Figure 2: Search application The returned documents are summarized in table 1. Sites ansit Tai’s Cuisine

Description Miami Dade Country - Transit The local city bus service , provides scheduled services to all areas of Miami-Dade County. Local business results for bus near Miami, FL Home: University of Miami school of business Experience the Exotic Thai food. Welcome to burger king. New original recipe strips for $3.99.

Table 1: Result documents


World World Wide Web Conference, Banff, Canada, May 812, 2007.

The returned documents show that the personalized search results include documents related to the mobile query. Key word “bus” is ambiguous without specifying location. Because the location is included in the user context, then the search engine understands it is a search in Miami area. In addition, the context profiles reveal another important topic which is food. Thus, the returned documents also include links related to food or restaurants in the local area. The context profiles assist the search engine to provide local information.

[7] X.H. Shen, B. Tan, and C.X. Zhai, “Implicit User Modeling for Personalized Search”, Conference on Information and Knowledge Management, Bremen, Germany, 2005. [8] F. Qiu and J.H. Cho, “Automatic Identification of User Interest for Personalized Search”, The International World Wide Web Conference, Edinburgh, UK, May 22-26, 2006. [9] P.A. Chirita, C.S. Firan, and W.Nejdl, “Summarizing Local Context to Personalize Global Web Serach”, Information and Knowledge Management, Arlington, Virginia, November 5-11, 2006.

6. Conclusion With the wide spread of mobile devices, mobile search becomes an important application for mobile experience. Mobility, social activities, and locality add to the sophistication of mobile search. Personalized search has been the focused approach for PC-based search lately. We extend this line of work to mobile search. We propose a client-side context proxy which collects user information, analyses context information, and compiles context profiles. These context profiles, which reflect user current context, assist query expansion to solve ambiguity. An intelligent manager is proposed to process context profiles, identify ambiguous query, expand query, and reorder the result documents based on user current topics in the context. The simulation result shows that the proposed architecture can adapt to user situation and provide local information for mobile search.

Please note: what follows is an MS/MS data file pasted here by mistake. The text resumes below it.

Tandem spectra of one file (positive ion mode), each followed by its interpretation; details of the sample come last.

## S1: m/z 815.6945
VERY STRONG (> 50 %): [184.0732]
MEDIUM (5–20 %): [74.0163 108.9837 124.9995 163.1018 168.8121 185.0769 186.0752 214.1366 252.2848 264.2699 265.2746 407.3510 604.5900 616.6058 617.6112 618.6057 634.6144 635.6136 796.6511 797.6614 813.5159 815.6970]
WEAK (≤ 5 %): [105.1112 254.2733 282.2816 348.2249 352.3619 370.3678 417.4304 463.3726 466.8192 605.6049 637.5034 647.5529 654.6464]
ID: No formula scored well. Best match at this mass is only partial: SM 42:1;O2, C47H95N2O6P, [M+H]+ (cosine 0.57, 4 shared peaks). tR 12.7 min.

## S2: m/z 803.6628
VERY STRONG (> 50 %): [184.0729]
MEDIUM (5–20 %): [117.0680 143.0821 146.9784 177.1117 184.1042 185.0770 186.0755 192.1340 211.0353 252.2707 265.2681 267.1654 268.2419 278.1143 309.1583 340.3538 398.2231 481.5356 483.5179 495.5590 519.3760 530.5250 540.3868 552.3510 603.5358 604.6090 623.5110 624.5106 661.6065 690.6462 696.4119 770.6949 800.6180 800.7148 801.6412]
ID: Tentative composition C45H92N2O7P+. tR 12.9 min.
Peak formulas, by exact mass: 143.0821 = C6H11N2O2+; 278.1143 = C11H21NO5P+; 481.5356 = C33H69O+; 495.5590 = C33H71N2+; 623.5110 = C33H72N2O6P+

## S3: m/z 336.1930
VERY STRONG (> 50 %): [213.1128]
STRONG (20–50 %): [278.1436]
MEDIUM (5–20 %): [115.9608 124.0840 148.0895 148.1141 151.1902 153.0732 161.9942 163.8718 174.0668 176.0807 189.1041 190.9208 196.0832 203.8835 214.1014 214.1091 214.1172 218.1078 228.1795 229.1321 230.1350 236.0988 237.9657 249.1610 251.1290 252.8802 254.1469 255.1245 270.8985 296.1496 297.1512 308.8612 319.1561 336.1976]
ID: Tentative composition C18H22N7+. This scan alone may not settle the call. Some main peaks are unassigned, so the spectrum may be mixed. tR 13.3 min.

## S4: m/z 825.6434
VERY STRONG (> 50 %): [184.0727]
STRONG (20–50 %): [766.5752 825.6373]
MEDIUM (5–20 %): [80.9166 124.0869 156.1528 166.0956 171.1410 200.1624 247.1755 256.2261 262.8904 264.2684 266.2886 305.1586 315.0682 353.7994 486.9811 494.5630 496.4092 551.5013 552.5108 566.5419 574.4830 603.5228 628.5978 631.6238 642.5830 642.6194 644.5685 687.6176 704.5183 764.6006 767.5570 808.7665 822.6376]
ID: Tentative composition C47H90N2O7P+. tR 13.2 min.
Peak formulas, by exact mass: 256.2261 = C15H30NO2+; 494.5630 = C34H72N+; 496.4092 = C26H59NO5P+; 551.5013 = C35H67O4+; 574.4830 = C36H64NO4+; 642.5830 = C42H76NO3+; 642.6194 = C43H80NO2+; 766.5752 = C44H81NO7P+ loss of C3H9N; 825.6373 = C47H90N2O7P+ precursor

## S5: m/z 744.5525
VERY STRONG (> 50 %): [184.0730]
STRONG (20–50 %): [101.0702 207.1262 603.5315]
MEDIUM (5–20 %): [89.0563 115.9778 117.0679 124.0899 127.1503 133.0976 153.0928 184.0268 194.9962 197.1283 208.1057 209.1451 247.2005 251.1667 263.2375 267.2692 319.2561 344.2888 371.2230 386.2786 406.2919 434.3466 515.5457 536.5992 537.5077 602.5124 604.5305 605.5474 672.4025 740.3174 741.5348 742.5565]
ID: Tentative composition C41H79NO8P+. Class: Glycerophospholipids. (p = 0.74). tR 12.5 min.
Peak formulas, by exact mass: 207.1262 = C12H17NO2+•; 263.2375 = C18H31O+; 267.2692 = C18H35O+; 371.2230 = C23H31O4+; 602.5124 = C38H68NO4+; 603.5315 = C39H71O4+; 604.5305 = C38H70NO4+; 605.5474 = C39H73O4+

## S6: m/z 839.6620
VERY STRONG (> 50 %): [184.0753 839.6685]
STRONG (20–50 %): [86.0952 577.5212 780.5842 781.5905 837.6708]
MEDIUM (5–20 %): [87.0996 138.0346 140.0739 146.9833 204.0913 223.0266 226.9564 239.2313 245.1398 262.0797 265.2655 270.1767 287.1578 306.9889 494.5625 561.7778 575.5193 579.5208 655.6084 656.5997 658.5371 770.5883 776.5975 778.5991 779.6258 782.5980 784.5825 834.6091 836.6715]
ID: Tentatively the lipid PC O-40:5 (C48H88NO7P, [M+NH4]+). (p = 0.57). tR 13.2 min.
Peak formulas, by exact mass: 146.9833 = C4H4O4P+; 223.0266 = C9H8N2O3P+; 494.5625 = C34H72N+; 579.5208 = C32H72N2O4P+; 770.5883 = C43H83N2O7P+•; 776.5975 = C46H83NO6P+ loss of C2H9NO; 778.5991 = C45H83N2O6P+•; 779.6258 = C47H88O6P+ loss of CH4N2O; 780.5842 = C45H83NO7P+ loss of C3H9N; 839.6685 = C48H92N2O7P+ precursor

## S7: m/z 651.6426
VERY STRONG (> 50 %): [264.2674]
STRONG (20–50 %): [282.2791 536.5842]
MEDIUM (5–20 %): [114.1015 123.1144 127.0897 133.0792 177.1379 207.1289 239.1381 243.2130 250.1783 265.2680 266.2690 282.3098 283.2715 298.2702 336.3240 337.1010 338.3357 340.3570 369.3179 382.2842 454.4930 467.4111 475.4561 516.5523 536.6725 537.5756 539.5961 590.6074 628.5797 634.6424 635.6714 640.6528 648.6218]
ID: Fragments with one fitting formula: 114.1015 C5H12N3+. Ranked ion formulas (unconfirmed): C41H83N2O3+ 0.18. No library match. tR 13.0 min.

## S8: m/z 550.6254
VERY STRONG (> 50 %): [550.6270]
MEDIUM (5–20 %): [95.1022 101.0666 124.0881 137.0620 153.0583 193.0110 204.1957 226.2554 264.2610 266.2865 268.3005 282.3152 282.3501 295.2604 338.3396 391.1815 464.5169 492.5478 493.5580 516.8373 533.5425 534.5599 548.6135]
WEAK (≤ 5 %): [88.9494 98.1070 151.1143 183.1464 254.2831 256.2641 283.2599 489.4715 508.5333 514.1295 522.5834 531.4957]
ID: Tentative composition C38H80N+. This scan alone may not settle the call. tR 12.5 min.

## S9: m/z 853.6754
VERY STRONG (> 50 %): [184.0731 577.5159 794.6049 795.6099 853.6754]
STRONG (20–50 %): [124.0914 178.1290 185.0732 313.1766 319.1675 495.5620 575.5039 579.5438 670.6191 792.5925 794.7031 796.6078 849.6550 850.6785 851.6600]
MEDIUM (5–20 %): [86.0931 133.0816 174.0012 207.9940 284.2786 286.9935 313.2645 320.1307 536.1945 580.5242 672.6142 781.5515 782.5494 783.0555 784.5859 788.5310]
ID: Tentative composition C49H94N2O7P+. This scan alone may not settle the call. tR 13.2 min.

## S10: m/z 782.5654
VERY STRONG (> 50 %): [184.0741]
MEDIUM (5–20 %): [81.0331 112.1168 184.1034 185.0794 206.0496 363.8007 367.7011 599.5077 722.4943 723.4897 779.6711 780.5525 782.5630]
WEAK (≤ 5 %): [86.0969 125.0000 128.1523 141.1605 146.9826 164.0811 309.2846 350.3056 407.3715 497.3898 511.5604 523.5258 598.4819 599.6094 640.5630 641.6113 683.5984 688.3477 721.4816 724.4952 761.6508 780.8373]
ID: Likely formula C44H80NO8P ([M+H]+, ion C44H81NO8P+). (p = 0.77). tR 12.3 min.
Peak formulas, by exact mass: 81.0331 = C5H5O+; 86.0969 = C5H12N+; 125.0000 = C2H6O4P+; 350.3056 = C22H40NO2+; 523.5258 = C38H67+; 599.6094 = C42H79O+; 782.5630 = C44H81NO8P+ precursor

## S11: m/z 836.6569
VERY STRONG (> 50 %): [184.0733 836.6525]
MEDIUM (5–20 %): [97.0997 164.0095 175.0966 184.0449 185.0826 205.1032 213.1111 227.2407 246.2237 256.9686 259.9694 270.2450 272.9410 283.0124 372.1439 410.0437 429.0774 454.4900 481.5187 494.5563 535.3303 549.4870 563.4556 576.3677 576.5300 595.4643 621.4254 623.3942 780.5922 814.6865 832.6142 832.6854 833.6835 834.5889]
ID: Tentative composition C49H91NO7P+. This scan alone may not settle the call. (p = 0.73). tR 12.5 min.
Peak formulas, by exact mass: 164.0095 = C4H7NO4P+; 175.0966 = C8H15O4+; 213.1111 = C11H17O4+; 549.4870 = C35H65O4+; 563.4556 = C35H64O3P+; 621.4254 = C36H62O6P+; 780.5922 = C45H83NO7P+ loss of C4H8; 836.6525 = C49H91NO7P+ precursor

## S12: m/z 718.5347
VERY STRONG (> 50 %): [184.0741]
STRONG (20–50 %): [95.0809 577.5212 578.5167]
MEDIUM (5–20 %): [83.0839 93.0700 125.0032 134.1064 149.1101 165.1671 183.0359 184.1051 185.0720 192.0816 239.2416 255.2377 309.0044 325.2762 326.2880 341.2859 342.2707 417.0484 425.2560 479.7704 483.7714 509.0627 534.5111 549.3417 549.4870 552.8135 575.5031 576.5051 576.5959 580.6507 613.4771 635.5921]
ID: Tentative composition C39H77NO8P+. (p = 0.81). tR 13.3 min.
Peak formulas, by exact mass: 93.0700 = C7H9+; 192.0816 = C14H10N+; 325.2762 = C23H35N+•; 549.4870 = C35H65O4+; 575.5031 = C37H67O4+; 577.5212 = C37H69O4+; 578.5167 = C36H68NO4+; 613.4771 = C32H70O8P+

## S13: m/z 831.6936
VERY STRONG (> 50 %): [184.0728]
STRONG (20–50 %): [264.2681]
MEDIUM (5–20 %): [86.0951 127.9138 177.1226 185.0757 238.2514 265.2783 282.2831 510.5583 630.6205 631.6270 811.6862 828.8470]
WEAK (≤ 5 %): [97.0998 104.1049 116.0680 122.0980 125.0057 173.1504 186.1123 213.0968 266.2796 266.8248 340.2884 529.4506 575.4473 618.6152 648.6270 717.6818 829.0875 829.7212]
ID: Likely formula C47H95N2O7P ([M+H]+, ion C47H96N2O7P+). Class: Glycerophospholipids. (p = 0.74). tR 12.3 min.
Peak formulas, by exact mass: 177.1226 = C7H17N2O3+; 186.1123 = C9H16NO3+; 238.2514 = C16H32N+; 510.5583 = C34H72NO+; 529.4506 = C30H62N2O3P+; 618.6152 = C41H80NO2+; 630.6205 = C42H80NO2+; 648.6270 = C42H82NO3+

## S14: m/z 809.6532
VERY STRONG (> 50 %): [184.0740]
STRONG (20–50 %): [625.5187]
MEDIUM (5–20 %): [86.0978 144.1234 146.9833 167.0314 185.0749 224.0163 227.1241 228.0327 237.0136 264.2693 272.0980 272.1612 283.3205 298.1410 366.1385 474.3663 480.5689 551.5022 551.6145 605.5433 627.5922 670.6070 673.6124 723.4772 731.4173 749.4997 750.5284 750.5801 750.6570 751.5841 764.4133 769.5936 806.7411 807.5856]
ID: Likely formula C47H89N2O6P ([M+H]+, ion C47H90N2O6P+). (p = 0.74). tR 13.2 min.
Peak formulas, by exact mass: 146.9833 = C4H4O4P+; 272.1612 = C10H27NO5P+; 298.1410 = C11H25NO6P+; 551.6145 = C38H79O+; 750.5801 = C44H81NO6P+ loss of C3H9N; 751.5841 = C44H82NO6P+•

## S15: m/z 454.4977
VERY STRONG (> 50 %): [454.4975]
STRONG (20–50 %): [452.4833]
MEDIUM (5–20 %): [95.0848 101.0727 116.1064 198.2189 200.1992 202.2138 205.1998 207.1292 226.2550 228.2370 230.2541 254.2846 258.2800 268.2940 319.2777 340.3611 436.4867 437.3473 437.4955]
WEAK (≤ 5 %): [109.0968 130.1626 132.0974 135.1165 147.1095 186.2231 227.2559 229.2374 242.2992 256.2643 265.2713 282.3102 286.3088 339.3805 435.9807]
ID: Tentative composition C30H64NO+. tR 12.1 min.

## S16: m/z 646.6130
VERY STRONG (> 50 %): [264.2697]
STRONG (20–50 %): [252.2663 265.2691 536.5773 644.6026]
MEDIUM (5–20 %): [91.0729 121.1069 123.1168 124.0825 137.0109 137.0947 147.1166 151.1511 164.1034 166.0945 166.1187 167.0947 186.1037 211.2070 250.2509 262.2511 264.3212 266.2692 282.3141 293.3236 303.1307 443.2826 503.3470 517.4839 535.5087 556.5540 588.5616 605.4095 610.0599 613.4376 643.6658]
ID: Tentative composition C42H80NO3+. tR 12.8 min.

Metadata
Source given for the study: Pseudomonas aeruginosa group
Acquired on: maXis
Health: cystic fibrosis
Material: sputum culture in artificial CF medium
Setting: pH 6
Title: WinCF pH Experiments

[10] Z.C. Dou, R.H. Song, and J.R. Wen, “A Large-scale Evaluation and Analysis of Personalized Search Strategies”, International World Wide Web Conference, Banff, Canada, May 8-12, 2007. [11] J. Teevan, S.T. Dumais, and D.J. Liebling, “To Personalize or Not to Personalize: Modeling Queries with Variation in User Intent”, ACM SIGIR Conference, Singapore, July 20-24, 2008. [12] J. Liu, and L. Birnbaum, “What do they think? Aggregating Local Views about News Events and Topics”, International World Wide Web Conference, Beijing, China, April 21-25, 2008. [13] S. Vadrevu, Y. Zhang, B. Tseng, G. Sun, and X. Li, “Identifying Regional Sensitive Queries in Web Search”, The International World Wide Web Conference, Beijing, China, April 21-25, 2008.


[14] F. Gui, C.M. Liu, X. Chen, and D.D. Wang, “A Context-Awareness Algorithm Based on Data Cache for Mobile Computing”, World Wireless Congress, San Francisco, May 25-28, 2004.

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[3] B Meunier, “Characteristics of the Top 100 Mobile Search Queries at AT&T”, Jan, 2008. [4] B.J. Jansen, D.L. Booth, and A. Spink, “Determining the User Intent of Web Search Engine Queries”, The International World Wide Web Conference, Banff, Canada, May 8-12, 2007. [5] S. Cronen-Townsend and W.B. Croft, “Quantifying Query Ambiguity”, Proceedings of the Conference on Human Language Technology, San Diego, 2002, pp. 94–98. [6] R Song, Z.X. Luo, J.R. Wen, and H.W. Hon, “Identifying Ambiguous Queries in Web Search”, The International